Ho: It doesn’t look like we can iron out our differences
SA president considers quitting, suggests holding EOGM after SEA Games to decide leadership
It was a weary smile Ho Mun Cheong that wore as he walked out of the Singapore Sports Hub's Black Box auditorium last night.
The Singapore Athletics (SA) president was not running for office at the national sports association's annual general meeting, but he looked like a beaten man - or at least one resigned to his fate.
Ho told The New Paper: "I'm almost in my 70s, it's time to step down. All this infighting has stressed me out, I can't sleep at night.
"There's really no point to this, at my age I should spend my time relaxing."
He was speaking after a two-hour AGM that saw 12 members of SA's affiliates elected into its management committee, after their one-year term came to an end. SA's 14 key office bearers, like Ho, have a two-year term that will run out only next year.
"I said 'hello' to them earlier, and they didn't even respond," added the former national sprinter.
Ho was referring to the recent saga involving SA's coaches, officials and even athletes that has split the association, with Ho on one side and SA vice-president (training and selection) G Balasekaran on the other.
Recently, a photo of a WhatsApp message was leaked to the media, driving the wedge deeper into SA - with Shanti Pereira, her coach Margaret Oh and SA technical director Volker Herrmann also involved.
"We should have an extraordinary general meeting (EOGM) after the August South-east Asia Games, and let the affiliates decide who they want to lead them. I think it's better this way," said Ho.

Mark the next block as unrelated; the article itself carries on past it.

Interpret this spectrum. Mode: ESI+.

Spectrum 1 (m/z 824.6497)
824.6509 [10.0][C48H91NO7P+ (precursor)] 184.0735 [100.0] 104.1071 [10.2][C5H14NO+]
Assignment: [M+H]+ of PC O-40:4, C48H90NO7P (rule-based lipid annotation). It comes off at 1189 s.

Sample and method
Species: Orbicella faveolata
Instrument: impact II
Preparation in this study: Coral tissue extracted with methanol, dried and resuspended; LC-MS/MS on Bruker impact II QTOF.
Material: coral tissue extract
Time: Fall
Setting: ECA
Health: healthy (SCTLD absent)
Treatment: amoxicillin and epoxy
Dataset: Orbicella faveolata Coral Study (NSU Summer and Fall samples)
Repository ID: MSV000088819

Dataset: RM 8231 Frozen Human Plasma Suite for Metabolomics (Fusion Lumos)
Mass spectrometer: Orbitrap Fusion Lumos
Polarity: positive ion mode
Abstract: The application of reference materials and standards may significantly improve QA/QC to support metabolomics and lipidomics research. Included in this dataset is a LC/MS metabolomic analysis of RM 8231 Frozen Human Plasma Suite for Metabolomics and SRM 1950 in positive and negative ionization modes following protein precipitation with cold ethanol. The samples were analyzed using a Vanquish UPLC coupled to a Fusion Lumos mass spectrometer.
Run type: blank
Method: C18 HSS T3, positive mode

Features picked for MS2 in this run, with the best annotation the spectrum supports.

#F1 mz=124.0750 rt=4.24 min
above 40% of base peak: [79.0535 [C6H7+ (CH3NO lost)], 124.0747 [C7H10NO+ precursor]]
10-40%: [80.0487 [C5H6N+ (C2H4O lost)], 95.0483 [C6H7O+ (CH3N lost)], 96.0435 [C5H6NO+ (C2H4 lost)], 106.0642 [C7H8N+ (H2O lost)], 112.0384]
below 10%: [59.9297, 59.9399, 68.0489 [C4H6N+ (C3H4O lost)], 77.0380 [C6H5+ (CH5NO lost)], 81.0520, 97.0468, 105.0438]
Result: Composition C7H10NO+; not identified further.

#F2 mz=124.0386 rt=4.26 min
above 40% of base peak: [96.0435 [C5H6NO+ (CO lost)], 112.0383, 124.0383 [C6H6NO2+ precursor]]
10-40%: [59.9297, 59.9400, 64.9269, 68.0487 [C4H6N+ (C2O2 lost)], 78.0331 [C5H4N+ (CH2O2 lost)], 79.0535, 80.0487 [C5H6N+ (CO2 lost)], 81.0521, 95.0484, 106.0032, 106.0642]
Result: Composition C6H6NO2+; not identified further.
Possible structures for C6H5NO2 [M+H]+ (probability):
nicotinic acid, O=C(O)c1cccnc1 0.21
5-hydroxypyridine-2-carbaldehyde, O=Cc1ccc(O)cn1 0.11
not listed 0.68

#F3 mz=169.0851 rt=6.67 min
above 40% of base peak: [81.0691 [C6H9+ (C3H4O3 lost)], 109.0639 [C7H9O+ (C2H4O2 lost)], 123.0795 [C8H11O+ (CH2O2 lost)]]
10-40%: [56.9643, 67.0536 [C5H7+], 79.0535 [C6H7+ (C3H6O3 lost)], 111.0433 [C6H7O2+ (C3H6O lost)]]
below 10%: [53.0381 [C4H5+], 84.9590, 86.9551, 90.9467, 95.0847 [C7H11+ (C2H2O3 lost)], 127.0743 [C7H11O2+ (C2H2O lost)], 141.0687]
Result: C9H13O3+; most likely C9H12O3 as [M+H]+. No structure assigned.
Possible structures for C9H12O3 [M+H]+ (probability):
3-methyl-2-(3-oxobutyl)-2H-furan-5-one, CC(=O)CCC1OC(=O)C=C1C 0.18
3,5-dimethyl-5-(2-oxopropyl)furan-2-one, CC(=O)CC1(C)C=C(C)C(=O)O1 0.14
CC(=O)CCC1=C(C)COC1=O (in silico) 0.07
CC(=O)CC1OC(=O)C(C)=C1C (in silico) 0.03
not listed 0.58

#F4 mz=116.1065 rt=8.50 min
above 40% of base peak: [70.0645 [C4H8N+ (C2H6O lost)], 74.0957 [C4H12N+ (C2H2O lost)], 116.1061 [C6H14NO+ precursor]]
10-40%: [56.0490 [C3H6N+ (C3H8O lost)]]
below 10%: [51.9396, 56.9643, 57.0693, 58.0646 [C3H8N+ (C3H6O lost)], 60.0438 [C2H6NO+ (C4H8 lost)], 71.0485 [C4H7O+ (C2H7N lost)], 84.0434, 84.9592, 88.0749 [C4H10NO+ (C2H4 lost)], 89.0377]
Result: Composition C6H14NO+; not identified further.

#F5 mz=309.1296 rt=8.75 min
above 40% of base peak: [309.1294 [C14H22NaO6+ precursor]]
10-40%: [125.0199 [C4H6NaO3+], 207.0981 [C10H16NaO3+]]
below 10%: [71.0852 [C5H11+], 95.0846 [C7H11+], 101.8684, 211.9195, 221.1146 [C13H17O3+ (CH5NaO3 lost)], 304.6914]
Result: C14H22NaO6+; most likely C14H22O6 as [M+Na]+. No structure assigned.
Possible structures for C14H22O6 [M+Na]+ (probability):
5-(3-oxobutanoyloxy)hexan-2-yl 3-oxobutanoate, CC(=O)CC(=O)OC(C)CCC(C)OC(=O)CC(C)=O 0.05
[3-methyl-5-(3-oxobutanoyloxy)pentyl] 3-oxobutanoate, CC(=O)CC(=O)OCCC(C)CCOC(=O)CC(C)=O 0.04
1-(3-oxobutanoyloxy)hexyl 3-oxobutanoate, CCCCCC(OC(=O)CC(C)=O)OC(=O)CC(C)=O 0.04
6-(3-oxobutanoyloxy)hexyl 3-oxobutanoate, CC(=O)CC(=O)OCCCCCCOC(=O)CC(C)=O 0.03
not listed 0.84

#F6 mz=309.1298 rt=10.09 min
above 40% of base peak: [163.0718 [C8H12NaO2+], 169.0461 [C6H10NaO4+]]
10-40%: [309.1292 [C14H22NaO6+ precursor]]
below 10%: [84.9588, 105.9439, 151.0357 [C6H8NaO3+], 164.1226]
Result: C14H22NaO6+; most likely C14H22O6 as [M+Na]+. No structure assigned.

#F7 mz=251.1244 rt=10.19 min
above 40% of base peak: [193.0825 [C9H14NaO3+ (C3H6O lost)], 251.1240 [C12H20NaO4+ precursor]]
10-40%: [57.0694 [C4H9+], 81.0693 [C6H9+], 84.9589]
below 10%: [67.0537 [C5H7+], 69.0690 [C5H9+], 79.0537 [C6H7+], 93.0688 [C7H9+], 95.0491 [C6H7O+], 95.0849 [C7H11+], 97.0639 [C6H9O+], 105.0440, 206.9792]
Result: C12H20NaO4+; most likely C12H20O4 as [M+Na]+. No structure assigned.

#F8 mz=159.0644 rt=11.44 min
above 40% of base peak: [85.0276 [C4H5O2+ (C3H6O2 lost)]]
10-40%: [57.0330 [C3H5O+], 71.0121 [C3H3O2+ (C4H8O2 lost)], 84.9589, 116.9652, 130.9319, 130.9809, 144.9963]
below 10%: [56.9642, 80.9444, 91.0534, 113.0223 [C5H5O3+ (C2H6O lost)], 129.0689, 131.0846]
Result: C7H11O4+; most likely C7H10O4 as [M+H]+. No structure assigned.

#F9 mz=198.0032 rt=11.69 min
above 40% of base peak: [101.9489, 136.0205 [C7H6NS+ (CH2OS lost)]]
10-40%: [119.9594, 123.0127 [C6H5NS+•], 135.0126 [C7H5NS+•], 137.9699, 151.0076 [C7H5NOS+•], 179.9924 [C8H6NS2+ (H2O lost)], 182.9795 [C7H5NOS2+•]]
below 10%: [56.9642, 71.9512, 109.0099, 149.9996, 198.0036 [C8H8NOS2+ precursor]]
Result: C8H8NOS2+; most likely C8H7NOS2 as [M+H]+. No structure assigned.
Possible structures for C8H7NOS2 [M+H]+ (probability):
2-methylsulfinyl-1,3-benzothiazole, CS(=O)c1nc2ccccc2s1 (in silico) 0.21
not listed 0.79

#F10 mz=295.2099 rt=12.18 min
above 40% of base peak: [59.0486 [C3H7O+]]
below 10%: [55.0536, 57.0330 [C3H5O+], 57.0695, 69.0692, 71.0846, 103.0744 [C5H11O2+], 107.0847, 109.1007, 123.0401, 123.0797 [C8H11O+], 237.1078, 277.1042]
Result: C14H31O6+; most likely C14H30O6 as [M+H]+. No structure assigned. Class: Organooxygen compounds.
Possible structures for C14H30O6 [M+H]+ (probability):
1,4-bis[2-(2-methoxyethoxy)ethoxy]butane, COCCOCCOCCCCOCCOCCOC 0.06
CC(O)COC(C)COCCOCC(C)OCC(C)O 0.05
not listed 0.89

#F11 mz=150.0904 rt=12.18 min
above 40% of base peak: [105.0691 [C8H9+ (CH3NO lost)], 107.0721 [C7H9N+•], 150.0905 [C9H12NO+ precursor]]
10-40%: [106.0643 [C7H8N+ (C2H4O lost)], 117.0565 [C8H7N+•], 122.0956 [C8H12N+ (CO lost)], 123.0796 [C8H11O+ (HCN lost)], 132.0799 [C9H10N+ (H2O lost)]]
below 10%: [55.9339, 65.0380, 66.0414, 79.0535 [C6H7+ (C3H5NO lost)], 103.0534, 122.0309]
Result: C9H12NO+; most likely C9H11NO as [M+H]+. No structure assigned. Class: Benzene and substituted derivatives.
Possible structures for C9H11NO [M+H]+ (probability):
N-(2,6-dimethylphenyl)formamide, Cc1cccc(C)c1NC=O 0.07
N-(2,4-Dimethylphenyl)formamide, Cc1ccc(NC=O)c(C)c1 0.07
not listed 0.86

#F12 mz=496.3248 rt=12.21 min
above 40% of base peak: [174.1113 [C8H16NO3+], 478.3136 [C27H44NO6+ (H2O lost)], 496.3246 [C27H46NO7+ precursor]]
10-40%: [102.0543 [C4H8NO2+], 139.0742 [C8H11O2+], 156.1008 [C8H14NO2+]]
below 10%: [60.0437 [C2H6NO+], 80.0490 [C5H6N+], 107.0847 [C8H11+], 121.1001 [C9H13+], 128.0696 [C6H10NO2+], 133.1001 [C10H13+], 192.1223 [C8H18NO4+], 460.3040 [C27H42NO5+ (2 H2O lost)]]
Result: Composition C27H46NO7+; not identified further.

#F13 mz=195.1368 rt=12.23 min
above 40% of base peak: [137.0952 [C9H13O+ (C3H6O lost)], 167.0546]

"It doesn't look like we can iron out our differences, let's not kid ourselves."
I’m almost in my 70s, it’s time to step down. All this infighting has stressed me out, I can’t sleep at night.Singapore Athletics president Ho Mun Cheong
While Ho hinted at the possibility of an entirely new team running, he also did not rule out putting together a team of his own, with people he is able to work with.
Shoulders drooping, he said: "It's sad, I asked them (Bala and Co) to come together to stand for elections, and we even managed to get elected.
"But now, it's come to this. We have our differences and they say I do things unilaterally.
"We should be helping the athletes and coaches, not giving them trouble, and I think that it is a good thing that SportSG (national sports governing body, Sport Singapore) and SNOC (Singapore National Olympic Council) have stepped in to take over the management of our athletes."
Last Friday, SNOC secretary-general Chris Chan sent a strongly worded statement to the media, declaring that the management of SA's SEA Games athletes will now come under the SNOC and SportSG, because of the "internal strife" at SA.
When TNP approached Bala last night, he declined to comment.
Ho said: "I wanted to give back to the sport, I thought it was my obligation to help the association. But since I can't unify the team, it's better that someone takes over.
"I want to leave the association with a team that is ready to take over."